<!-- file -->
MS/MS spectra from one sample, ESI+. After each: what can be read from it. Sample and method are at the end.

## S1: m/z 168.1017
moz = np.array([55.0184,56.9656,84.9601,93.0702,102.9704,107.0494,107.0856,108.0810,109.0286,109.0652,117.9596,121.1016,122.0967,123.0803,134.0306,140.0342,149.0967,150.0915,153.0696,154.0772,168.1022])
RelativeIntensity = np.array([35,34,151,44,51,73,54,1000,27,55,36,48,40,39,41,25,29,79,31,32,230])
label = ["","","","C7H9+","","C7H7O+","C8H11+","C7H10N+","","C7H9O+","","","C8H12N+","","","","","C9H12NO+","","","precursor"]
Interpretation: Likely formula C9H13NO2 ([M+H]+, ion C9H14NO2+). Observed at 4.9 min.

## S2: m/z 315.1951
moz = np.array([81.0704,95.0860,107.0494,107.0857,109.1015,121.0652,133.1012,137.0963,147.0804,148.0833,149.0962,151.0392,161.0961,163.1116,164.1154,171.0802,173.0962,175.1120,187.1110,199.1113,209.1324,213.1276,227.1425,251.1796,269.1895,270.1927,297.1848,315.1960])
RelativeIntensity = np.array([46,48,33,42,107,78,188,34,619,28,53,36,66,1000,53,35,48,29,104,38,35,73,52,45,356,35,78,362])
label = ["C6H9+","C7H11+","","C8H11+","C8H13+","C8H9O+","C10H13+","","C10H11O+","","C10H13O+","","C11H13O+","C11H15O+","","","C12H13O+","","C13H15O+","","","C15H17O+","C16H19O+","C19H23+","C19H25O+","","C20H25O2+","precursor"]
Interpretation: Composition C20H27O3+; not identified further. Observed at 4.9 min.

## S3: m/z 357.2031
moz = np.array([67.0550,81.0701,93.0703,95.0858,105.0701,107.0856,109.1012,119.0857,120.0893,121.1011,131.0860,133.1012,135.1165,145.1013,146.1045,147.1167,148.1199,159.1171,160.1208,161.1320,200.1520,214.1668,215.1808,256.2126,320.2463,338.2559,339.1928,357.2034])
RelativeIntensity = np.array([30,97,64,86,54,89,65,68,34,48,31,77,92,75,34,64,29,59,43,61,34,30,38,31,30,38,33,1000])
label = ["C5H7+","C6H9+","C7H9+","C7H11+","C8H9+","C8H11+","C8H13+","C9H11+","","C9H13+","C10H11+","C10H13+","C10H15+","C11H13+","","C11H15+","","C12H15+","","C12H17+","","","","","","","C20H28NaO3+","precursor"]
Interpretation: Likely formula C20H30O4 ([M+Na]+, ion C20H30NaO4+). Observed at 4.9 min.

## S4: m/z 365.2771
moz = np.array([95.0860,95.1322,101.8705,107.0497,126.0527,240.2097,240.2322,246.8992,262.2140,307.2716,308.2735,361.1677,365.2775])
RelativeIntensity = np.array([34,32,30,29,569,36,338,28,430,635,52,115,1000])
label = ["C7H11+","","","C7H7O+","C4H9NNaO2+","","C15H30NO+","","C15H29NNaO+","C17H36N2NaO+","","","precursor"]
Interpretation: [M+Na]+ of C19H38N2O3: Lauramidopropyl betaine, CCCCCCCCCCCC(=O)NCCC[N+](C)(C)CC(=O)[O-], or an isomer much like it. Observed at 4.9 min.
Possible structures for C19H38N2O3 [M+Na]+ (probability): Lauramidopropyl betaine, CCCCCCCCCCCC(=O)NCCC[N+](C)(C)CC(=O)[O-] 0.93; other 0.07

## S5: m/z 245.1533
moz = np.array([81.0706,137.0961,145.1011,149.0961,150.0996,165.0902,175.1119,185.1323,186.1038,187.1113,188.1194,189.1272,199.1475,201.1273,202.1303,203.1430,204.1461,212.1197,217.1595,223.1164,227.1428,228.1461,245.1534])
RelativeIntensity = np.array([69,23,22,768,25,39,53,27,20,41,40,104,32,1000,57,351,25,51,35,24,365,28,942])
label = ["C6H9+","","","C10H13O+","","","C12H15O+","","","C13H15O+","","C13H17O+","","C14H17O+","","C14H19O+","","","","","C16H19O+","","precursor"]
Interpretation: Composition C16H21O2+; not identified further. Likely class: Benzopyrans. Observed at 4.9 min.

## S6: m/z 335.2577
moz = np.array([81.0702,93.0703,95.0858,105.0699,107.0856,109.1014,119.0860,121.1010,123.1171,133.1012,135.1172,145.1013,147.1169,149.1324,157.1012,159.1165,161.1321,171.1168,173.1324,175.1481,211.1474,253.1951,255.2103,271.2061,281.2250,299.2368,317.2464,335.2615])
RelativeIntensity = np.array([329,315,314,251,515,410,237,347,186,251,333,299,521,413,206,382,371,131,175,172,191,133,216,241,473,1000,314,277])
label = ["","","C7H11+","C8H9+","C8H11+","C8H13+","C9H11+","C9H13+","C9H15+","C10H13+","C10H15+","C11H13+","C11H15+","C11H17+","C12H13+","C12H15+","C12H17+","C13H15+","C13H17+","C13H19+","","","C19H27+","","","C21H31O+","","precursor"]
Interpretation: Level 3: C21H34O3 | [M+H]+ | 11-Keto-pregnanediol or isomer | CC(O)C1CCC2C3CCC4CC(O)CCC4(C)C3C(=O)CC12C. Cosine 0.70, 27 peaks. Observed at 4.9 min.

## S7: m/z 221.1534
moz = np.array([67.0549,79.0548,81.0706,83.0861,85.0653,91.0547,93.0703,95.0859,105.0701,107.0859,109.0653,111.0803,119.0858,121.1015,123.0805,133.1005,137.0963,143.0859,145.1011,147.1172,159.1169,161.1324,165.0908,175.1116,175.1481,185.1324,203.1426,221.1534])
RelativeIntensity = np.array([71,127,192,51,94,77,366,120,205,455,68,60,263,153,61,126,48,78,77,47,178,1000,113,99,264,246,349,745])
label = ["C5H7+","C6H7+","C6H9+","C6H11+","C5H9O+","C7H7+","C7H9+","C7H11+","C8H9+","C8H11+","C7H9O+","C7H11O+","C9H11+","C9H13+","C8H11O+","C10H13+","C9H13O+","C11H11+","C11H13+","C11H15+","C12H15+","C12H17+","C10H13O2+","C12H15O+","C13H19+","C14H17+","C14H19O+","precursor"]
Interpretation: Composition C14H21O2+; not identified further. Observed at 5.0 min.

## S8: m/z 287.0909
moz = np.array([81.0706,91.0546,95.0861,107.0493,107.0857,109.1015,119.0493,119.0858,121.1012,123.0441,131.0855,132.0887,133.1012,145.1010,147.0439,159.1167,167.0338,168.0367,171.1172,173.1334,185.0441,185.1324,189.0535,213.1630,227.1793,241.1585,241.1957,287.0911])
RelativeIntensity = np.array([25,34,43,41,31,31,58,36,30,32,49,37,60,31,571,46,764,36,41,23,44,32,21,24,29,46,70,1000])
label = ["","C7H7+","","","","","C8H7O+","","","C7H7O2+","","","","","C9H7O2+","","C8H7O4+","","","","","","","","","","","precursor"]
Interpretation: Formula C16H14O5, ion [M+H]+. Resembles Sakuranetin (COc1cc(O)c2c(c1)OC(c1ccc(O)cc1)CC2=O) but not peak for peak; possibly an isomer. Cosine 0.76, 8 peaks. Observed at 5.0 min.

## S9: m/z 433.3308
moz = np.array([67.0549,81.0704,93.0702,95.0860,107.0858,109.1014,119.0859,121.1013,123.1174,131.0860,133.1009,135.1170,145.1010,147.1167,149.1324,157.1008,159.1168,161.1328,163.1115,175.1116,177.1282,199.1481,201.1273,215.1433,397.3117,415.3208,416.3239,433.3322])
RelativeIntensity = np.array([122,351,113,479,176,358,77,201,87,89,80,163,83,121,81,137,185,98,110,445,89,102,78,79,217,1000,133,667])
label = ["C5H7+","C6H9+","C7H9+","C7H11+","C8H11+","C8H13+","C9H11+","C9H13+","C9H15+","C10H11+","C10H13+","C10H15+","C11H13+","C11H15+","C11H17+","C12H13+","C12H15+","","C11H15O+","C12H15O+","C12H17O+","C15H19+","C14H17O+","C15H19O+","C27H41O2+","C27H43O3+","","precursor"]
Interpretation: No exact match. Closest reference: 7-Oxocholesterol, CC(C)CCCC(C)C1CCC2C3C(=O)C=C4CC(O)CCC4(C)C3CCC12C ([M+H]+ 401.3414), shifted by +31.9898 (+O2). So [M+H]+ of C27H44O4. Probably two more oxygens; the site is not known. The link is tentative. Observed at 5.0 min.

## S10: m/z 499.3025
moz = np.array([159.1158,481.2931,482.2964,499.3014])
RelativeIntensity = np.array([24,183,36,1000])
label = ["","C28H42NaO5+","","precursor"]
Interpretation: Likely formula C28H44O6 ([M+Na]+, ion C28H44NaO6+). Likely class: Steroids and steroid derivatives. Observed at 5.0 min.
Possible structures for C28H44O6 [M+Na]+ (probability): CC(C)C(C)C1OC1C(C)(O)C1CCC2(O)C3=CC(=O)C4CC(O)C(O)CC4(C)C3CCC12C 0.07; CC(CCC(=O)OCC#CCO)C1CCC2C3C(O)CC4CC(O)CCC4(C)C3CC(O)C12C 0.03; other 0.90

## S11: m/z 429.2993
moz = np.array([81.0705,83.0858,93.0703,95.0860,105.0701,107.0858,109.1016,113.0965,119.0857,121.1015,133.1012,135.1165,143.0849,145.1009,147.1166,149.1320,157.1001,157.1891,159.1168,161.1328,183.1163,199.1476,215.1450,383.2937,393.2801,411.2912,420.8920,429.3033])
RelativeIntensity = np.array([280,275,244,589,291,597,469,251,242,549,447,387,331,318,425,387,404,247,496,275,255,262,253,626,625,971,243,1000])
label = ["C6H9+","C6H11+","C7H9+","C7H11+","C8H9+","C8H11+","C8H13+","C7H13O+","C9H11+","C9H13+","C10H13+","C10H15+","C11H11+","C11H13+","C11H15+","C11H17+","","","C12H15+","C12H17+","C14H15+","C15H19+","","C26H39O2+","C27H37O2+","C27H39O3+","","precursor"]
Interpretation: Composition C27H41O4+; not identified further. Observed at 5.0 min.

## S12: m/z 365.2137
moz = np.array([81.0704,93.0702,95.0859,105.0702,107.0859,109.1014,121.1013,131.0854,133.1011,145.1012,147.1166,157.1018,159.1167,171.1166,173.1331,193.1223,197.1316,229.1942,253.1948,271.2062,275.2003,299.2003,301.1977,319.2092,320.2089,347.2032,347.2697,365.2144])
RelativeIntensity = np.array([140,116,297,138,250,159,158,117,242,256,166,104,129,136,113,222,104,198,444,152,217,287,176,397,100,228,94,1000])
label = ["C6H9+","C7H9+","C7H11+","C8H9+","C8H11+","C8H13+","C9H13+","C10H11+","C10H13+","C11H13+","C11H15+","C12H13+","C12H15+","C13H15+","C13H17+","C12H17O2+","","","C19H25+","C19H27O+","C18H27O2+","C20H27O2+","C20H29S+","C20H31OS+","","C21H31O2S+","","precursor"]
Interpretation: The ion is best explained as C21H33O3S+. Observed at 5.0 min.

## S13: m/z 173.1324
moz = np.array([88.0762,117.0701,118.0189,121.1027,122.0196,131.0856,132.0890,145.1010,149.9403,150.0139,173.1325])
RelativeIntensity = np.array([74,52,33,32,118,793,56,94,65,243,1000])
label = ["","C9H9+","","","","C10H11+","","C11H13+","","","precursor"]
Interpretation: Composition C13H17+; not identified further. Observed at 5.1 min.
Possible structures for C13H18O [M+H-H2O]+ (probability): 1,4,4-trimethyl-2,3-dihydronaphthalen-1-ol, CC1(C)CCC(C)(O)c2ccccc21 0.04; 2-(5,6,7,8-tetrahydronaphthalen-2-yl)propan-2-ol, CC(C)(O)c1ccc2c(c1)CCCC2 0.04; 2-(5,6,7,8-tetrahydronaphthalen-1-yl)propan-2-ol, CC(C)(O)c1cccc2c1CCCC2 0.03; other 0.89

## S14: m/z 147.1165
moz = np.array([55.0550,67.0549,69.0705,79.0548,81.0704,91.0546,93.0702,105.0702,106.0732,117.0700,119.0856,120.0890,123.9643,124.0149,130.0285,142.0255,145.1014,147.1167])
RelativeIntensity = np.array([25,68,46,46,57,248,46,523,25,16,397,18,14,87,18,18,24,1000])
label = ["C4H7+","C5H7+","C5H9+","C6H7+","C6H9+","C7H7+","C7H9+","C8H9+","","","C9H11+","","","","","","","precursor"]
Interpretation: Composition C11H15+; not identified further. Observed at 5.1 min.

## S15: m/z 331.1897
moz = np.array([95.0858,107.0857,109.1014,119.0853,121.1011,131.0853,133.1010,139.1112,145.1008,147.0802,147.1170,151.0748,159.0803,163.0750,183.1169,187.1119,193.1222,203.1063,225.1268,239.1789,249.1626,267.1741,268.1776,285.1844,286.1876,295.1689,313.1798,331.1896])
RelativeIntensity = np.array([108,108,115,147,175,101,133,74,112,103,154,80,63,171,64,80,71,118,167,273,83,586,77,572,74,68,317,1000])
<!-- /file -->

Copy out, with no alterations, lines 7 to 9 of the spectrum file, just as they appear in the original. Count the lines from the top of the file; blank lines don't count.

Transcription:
## S2: m/z 315.1951
moz = np.array([81.0704,95.0860,107.0494,107.0857,109.1015,121.0652,133.1012,137.0963,147.0804,148.0833,149.0962,151.0392,161.0961,163.1116,164.1154,171.0802,173.0962,175.1120,187.1110,199.1113,209.1324,213.1276,227.1425,251.1796,269.1895,270.1927,297.1848,315.1960])
RelativeIntensity = np.array([46,48,33,42,107,78,188,34,619,28,53,36,66,1000,53,35,48,29,104,38,35,73,52,45,356,35,78,362])